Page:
With the LAMOST, we will be able to complete, in a reasonable time frame (say, 5 years), surveys of galaxies and quasars which exceed existing surveys by a factor of 5∼10 in the number of objects and in the volume probed. With the data obtained in these surveys, we expect to make breakthroughs by solving a number of key scientific questions.
1)The survey volume of the Early Massive Galaxy Survey would probe a volume of about 5 times larger than the one by the SDSS LRG survey. As a result, the error in the measurement of large scale structure power spectrum would be halved. This would greatly improve the precision in the measurement of the matter fluctuation power spectrum, particularly the scale of baryon acoustic oscillation (BAO and the shape of the power spectrum. With such improvement, there is a great potential for making important discoveries or at least putting more stringent constraint on the nature of dark energy, inflation theories, mass of neutrinos, and nature of dark matter;
2)In the nearby Universe, the number of observed faint and dwarf galaxies would be raised by a factor of 10 to a certain faint limit (say Mr =−18.0), and with a comparable increase in the volume probed. This could significantly lower the cosmic variance which dominates the error on the faint end of galaxy luminosity function and clustering properties. For example, the error bar of the two point correlation function for faint galaxies (of 1/10 typical luminosity) could be reduced to one third of its present value. This would help constrain the properties of the dark matter particle, solve the outstanding problems in the formation of dwarf galaxies, and provide information on the energy feedback process in galaxy formation;
3)As fainter galaxies can be observed to a fixed distance, we will have a denser sampling of the large scale structure which makes us easier to identify cosmic webs and quantify more reliably the environments of different types of galaxies. This information is vital for improving our understanding the relation between the environment/galaxy interaction and the observed AGN activity, formation of supermassive black holes, starburst in galaxies, morphology transformation of galaxies (e.g. from spiral galaxy to elliptical galaxy);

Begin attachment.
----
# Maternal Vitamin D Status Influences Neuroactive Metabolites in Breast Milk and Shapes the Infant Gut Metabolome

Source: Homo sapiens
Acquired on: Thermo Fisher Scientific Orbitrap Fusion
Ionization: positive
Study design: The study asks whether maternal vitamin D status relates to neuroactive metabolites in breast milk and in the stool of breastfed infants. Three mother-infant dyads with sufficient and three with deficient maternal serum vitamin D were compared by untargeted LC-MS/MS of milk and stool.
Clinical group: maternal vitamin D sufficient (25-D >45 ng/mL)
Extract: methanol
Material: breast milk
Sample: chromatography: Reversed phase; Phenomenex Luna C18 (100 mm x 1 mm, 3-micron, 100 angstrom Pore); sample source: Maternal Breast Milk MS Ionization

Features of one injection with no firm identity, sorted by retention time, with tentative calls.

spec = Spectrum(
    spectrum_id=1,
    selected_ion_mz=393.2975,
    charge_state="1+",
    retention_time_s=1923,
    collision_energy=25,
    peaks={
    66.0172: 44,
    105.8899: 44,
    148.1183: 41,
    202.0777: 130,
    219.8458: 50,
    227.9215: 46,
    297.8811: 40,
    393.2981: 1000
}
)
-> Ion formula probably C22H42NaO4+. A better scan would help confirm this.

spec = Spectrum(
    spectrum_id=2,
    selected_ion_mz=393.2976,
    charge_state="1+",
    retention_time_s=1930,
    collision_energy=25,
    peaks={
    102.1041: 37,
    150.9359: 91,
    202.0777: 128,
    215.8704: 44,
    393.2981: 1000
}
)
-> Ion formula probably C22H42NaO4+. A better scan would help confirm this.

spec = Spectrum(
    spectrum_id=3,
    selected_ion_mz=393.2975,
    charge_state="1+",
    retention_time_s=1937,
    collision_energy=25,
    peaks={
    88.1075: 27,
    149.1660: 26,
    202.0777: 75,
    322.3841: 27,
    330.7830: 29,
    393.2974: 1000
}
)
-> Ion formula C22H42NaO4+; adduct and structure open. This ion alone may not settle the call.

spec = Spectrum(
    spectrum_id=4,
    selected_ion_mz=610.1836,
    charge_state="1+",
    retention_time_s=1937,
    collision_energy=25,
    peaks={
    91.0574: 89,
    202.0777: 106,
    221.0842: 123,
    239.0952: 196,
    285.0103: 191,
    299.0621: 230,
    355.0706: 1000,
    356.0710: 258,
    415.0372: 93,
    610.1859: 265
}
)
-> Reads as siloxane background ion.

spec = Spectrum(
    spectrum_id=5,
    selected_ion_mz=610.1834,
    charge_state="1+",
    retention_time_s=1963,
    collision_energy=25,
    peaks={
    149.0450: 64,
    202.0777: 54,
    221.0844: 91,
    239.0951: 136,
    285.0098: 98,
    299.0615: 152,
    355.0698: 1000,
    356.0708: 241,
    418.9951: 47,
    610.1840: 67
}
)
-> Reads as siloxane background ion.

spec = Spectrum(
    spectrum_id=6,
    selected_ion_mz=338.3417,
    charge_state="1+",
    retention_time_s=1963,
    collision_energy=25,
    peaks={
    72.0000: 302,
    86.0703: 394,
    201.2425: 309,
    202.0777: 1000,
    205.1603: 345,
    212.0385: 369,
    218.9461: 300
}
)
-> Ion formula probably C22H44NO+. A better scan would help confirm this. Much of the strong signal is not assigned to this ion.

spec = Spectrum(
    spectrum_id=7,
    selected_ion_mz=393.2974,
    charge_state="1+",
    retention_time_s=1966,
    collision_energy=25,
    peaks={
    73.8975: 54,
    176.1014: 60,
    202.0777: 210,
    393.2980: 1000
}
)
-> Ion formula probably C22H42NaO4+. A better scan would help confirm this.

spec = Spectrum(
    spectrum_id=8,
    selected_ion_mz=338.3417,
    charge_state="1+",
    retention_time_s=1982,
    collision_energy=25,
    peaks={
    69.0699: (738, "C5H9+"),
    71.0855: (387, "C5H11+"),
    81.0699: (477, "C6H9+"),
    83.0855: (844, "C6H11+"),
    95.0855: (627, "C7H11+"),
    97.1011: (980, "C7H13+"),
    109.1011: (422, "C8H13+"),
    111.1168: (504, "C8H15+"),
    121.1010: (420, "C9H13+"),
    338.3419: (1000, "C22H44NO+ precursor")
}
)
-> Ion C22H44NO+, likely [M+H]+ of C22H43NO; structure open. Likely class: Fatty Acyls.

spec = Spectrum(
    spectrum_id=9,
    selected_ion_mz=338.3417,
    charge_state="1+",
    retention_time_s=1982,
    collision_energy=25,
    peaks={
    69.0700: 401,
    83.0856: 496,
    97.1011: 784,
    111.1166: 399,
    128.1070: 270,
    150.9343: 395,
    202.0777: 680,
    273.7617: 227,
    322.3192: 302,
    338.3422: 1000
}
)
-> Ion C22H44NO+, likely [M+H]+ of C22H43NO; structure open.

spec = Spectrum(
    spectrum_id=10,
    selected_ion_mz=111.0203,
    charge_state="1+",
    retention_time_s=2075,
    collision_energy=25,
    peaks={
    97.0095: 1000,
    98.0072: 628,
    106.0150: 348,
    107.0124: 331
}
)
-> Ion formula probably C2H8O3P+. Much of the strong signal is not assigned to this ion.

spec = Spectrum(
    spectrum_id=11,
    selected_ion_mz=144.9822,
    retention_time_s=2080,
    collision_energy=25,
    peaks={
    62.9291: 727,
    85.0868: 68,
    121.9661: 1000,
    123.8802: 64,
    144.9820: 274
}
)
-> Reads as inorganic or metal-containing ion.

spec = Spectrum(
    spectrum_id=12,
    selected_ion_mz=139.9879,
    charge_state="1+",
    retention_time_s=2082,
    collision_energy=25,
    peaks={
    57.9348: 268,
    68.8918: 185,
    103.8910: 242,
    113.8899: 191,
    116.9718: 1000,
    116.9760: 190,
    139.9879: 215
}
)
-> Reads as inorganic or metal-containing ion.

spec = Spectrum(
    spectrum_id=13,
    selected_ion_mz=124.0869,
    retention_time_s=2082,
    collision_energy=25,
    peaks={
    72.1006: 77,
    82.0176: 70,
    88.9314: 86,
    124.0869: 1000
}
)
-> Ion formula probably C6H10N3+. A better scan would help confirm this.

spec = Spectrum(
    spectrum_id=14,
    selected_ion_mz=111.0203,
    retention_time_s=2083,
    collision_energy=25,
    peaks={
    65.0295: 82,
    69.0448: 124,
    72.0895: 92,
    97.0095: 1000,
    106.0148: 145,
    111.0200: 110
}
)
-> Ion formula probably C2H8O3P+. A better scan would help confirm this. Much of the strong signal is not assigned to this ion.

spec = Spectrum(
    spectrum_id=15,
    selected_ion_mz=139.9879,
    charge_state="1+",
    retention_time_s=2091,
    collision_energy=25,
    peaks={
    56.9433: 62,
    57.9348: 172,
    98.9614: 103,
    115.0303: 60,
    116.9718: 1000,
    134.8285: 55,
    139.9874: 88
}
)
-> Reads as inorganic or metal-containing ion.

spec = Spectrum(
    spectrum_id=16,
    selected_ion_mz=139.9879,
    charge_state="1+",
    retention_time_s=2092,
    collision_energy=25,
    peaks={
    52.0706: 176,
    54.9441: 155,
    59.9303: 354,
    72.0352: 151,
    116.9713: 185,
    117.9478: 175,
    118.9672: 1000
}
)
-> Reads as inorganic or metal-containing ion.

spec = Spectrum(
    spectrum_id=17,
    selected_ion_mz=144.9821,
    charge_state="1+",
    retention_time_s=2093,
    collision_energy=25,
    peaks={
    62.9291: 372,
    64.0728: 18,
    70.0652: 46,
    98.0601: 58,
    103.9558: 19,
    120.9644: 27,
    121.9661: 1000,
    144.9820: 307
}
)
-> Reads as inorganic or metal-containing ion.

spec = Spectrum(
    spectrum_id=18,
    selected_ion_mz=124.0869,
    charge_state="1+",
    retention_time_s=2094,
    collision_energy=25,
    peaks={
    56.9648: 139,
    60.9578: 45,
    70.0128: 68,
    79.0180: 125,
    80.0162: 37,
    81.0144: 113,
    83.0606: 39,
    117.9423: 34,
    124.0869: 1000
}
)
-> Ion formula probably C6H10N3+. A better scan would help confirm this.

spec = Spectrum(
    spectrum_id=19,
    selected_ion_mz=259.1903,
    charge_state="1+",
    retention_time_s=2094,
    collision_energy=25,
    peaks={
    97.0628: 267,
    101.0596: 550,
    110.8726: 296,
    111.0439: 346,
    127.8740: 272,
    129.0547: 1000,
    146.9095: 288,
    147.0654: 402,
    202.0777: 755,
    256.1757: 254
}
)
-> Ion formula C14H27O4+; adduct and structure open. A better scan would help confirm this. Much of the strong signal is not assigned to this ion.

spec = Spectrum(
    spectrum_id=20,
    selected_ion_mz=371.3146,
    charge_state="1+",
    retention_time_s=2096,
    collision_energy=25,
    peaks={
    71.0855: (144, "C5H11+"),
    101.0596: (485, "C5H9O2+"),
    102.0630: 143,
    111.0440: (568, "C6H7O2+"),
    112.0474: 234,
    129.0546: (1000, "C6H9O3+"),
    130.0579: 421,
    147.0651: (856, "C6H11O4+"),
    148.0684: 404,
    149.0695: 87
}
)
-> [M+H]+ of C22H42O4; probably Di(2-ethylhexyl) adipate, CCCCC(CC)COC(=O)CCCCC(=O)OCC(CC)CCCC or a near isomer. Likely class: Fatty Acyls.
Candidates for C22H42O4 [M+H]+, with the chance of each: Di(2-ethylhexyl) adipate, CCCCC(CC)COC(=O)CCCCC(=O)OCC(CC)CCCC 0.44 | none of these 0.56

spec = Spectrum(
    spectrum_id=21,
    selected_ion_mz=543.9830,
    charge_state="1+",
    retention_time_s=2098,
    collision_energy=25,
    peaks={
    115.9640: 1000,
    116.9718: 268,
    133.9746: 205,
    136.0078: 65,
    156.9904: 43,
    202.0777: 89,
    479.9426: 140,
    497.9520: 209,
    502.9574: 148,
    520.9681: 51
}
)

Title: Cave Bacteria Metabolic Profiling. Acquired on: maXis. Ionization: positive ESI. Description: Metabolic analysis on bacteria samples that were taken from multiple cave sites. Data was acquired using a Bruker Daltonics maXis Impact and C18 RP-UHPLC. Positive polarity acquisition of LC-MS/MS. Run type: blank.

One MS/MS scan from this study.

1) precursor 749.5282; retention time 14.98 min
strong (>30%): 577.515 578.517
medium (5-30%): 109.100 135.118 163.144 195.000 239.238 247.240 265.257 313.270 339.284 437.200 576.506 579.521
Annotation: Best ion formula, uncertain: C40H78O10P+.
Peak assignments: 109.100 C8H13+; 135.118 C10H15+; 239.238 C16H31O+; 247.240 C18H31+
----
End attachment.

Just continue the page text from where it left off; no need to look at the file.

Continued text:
4)We will be able to identify a large number of groups of galaxies in the galaxy surveys. For example, the number of groups with more than 10 members is about 104, compared with 103in the SDSS. More importantly, these groups will be at distance of redshift>0.2, which will be essential for studying the galaxy evolution in dense environments, and for revealing the dark matter distribution, including substructure of dark matter when combined with deep imaging observations (e.g. Pan Starrs, LSST);
5)The LAMOST surveys will measure the redshift of galaxies at z ∼0.3 with Mr <−20.5, and also reveal the evolution in galaxy properties over the last 4 Gyr, including the evolution in number density, population, star formation rate, and kinematic parameters. The large sample is again vital, since the evolution of galaxies is relatively slow in the last 4 Gyr, which enables a detailed study of galaxy formation and evolution;
6)The number of quasar spectra would be increased by a factor of 4, allowing us to obtain the most accurate quasar luminosity function, and to understand better about the quasar evolution from z= 3. At the same time, quasar clustering can be better measured on large scales. This would help to further tighten the constraints on cosmological parameters, particularly the equation of state of the dark energy (from the BAO measurement at z=2) and the primordial non-Gaussianity (from the scale dependence of clustering on largest scales).
7)We plan to select quasars using the UKIDSS infrared photometry in addition to the SDSS five band photometry. Since the UKIDSS-SDSS selected sample of quasars would not be affected by extinction/absorption, we will be able to uncover a large population of obscured quasars which were otherwise missed in the SDSS QSO survey. With such a sample, we will test the unified model of AGN, and study the growth process of the supermassive black holes, the nuclear regions, host galaxies and the dust/gas property of the intervening galaxies. The quasar luminosity function could be better determined, and combining with other observations of cosmic star formation rate, we could study the co-evolution of galaxies and their central black holes.
(refer to "LAMOST ExtraGAlactic Surveys—LEGAS, Proposed by the Working Group on LAMOST Extragalactic Surveys, June 11, 2009)